Itís not like I donít ever need these things. I am ashamed to admit that I frequently depend on the kindness of strangers. Older women always seem to have a tissue to spare and, if they donít, itís not hard to score a wad of TP from a public bathroom. Snacks are easy to come by during our normal perambulations. If a change of clothes is required, the situation is frequently dire enough to require a trip home anyway. Iím not proud of this mooching. I donít have some deep-seated need to travel lightly or to test my inner MacGuyver and craft a sippy cup out of a coffee mug and some gum. I honestly just canít seem to think about what anyone might need in advance.

This past Halloween finally made me give up any pretensions that I might have with regard to being the type of mom who always celebrates the seasons and has a pocket full of wet-naps. The Diva, the Spouse and I went over to the house of some warm and inviting friends, the kind who have real decorations up. There were a bunch of families there and five kids. Four of them had costumes on. One didnít. Iíll let you connect the dots on which kid that might have been. There were all sorts of treats, like monster brains and eyeball hors d'oeuvres. We had no real plans to actually trick or treat with the Diva this year. She did have a proper costume, a fuzzy bumblebee suit that was a gift from her far more together grandma. Our real plan was to put her in it and head down to the parade. But, instead, we were swept up in the momentum of the five other youngíuns who were old enough to know that Halloween was for trick-or-treating.  Their excitement wore off on us all. By the time all were heading out the door with the pirate, the guinea pig, the witch and dancing mouse, the Diva had painted her face with some of the make-up scattered about. That was it, costume-wise. Just some colorful cheeks, an everyday dress, tights and a coat. We had to borrow a treat sack from a more prepared mom.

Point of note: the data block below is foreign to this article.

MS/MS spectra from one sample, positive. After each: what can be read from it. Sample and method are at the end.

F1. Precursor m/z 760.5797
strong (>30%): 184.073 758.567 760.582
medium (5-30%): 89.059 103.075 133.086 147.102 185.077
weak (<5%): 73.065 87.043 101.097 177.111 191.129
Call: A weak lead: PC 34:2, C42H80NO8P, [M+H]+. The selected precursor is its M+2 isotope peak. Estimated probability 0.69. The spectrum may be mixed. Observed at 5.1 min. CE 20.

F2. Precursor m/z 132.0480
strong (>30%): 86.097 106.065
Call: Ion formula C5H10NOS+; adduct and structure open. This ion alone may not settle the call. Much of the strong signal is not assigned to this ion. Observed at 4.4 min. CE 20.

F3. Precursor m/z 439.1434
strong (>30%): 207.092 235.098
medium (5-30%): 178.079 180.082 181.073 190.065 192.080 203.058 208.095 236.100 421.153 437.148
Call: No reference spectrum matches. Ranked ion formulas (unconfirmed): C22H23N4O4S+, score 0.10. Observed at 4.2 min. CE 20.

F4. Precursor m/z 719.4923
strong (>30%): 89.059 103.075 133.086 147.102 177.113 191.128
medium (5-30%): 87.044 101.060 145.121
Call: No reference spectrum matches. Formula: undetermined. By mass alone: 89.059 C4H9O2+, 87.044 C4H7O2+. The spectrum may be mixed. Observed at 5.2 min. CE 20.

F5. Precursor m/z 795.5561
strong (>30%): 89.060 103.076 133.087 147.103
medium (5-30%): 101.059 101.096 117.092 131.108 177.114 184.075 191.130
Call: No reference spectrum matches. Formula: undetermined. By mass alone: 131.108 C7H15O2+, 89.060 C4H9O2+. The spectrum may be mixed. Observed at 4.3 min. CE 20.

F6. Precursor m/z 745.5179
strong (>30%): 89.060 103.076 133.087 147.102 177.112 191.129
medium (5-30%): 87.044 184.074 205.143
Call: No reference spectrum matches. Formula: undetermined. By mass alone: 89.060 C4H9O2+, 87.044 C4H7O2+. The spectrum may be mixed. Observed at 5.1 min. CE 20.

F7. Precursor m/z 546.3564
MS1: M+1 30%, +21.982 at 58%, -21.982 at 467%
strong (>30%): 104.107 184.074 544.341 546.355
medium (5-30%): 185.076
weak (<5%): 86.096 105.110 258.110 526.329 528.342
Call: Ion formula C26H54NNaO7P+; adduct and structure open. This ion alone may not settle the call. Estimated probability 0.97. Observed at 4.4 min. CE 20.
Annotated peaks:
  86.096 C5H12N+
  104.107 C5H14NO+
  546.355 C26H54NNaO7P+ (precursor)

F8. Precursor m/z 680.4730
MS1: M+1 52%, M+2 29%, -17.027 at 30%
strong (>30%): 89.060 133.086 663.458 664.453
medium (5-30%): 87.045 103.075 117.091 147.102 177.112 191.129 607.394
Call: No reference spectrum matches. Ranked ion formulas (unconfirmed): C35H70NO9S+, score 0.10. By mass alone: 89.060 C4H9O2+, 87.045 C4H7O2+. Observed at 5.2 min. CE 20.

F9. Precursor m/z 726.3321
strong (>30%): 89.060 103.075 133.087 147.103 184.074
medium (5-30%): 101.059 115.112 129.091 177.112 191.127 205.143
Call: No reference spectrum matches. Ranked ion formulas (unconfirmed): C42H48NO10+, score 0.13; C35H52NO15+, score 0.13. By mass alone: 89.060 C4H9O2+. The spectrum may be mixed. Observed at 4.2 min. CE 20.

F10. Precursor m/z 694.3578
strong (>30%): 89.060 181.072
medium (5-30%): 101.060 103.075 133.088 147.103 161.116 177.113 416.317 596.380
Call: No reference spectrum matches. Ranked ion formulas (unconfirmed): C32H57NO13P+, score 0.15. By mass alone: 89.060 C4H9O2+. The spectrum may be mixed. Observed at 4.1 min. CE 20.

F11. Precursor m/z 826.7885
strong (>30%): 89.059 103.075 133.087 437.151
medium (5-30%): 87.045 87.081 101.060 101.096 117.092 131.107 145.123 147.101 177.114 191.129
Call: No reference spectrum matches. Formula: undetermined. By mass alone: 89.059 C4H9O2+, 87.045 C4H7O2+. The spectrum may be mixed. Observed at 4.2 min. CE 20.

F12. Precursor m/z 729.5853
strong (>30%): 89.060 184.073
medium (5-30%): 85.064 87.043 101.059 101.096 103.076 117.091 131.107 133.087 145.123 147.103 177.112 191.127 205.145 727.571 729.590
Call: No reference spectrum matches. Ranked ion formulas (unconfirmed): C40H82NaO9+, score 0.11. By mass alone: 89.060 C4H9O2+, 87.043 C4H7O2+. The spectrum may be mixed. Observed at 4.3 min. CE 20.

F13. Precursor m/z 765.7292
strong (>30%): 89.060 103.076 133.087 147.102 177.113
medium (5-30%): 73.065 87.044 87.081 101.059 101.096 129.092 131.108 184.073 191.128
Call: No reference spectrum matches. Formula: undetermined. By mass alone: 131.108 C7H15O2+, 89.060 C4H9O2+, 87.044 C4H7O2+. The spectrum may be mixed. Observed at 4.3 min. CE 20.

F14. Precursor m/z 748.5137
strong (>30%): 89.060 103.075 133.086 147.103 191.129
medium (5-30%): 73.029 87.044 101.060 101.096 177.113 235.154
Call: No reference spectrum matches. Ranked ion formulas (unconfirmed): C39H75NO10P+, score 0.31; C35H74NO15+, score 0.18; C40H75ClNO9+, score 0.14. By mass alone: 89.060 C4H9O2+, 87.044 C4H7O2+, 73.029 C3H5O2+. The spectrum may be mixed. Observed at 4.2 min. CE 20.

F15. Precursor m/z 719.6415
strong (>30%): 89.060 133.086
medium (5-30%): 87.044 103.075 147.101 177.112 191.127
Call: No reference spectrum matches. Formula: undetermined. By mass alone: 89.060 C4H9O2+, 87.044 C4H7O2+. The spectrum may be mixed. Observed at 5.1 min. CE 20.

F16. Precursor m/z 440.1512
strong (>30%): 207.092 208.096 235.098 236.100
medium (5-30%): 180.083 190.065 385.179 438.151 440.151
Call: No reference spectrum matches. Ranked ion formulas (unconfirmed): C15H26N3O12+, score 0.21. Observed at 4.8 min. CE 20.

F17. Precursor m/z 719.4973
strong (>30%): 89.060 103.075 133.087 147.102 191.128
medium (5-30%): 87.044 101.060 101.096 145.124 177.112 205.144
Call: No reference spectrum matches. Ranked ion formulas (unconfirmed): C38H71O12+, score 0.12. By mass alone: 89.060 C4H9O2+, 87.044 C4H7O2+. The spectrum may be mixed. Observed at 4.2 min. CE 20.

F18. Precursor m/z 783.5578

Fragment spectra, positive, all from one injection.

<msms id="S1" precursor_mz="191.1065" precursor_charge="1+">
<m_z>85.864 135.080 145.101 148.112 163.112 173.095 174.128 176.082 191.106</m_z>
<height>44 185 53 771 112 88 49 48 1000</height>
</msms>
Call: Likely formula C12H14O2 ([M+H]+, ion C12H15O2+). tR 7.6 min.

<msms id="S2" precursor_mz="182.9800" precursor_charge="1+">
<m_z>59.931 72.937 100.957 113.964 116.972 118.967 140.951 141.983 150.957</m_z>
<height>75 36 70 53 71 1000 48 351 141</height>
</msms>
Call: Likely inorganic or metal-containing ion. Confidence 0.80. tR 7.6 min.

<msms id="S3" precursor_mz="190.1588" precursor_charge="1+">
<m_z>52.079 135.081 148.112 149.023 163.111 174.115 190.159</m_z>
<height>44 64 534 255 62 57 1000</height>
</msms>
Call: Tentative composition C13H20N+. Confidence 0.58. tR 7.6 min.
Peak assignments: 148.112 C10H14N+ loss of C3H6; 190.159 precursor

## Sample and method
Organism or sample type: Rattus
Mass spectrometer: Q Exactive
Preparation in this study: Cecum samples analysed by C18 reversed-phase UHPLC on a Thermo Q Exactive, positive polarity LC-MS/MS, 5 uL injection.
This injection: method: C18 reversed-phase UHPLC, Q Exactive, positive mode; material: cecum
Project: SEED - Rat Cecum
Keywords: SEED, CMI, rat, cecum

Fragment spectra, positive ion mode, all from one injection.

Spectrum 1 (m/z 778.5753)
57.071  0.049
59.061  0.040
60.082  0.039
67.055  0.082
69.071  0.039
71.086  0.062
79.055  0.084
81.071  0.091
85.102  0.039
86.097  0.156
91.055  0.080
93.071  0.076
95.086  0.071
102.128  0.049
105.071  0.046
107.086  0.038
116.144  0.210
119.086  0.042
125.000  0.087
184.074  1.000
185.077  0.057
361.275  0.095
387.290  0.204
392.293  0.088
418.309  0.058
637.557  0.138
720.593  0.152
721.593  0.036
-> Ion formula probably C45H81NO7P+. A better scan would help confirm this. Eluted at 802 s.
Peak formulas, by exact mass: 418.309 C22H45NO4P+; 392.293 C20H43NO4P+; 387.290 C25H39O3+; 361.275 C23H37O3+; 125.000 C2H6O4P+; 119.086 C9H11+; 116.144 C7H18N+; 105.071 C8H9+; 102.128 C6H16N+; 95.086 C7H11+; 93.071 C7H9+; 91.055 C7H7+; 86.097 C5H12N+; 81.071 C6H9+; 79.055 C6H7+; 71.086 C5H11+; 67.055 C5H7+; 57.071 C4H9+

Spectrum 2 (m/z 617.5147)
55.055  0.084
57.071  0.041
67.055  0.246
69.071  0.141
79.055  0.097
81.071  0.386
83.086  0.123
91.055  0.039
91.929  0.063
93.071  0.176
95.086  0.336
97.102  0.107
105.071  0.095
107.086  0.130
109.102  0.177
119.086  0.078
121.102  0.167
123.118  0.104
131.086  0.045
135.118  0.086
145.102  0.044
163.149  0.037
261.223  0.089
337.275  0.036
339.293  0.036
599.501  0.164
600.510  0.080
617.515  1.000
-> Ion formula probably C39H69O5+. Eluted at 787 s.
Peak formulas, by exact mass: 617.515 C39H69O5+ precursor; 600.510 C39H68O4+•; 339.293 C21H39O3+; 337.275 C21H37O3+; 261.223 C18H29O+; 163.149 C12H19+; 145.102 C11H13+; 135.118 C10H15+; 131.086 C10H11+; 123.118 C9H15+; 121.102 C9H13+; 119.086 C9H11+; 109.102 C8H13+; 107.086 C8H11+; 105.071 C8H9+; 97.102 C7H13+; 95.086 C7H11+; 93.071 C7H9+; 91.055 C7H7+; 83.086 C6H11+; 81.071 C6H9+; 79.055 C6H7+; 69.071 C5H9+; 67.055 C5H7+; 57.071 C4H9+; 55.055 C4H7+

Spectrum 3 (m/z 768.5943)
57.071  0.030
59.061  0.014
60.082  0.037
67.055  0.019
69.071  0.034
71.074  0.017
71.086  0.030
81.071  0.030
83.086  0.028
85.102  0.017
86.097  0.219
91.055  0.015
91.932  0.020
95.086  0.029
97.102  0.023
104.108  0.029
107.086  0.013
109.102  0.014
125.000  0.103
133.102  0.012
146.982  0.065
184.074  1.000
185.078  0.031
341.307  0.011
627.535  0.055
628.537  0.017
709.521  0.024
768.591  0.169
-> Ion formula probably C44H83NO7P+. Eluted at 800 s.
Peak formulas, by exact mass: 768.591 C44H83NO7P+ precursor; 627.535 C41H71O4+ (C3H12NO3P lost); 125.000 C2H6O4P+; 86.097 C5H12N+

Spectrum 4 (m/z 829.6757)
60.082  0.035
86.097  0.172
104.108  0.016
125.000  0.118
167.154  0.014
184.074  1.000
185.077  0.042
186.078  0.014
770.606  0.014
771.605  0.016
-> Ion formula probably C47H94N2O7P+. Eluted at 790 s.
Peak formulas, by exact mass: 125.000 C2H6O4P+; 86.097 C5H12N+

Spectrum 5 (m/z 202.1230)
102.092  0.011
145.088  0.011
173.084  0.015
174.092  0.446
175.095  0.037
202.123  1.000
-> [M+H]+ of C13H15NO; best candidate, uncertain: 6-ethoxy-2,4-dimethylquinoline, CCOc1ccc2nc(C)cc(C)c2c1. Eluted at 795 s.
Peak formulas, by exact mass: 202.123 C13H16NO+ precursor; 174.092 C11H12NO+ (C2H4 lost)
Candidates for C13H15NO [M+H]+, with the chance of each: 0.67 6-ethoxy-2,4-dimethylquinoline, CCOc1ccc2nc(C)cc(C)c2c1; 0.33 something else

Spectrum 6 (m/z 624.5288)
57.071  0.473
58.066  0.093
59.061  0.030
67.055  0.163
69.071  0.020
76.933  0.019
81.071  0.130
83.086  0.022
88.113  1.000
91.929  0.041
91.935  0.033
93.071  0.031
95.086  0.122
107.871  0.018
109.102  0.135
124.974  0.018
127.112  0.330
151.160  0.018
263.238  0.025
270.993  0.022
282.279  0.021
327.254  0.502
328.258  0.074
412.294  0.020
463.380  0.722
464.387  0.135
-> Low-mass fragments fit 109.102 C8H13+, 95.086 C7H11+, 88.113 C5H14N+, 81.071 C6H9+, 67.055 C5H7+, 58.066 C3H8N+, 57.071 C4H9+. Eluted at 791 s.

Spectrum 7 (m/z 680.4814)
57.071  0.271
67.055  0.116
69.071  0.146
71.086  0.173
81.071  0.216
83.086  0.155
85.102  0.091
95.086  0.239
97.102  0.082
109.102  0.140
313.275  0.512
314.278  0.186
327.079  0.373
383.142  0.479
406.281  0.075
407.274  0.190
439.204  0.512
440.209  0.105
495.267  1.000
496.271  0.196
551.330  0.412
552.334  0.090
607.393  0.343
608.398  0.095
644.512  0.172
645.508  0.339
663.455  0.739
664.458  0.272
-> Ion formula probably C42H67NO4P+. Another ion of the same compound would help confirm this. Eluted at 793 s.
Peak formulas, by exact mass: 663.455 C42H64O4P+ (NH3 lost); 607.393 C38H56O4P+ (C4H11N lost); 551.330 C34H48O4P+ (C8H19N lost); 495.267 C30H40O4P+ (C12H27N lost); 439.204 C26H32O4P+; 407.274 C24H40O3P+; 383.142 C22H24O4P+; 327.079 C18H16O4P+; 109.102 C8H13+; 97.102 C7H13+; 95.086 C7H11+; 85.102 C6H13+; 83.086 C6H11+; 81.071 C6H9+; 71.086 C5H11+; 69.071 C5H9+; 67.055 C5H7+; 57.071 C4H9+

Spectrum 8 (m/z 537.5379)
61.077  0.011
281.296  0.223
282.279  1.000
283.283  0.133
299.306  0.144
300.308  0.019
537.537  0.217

I wanted to explain to everyone who passed by... ďSee,Ē I wanted to tell them. ďShe does have a costume at home. Itís a bee suit. Itís cute. But I just wasnít prepared. I suck at this.Ē I said nothing, though, as we walked through the neighborhood admiring
jack-o-lanterns and begging for candy from strangers.

About the Author:
Adrienne Martini has been a theatre technician, apprentice massage therapist, bookstore bookkeeper and pizza joint waitress. Eventually, someone started paying her for her words and an editorial mercenary was born. She has written theatre reviews and features for the Austin Chronicle, blurbs about tofurkey and bottled water for Cooking Light and a piece about knitting summer camp for Interweave Knits. She is a former editor for Knoxville, Tennessee's Metro Pulse and recently picked up an AAN award for feature writing. During the day, she fields freelance gigs and crams knowledge into the heads of college students in Upstate New York. At all hours, she is mom to Maddy, and wife to Scott.


I I I I I I I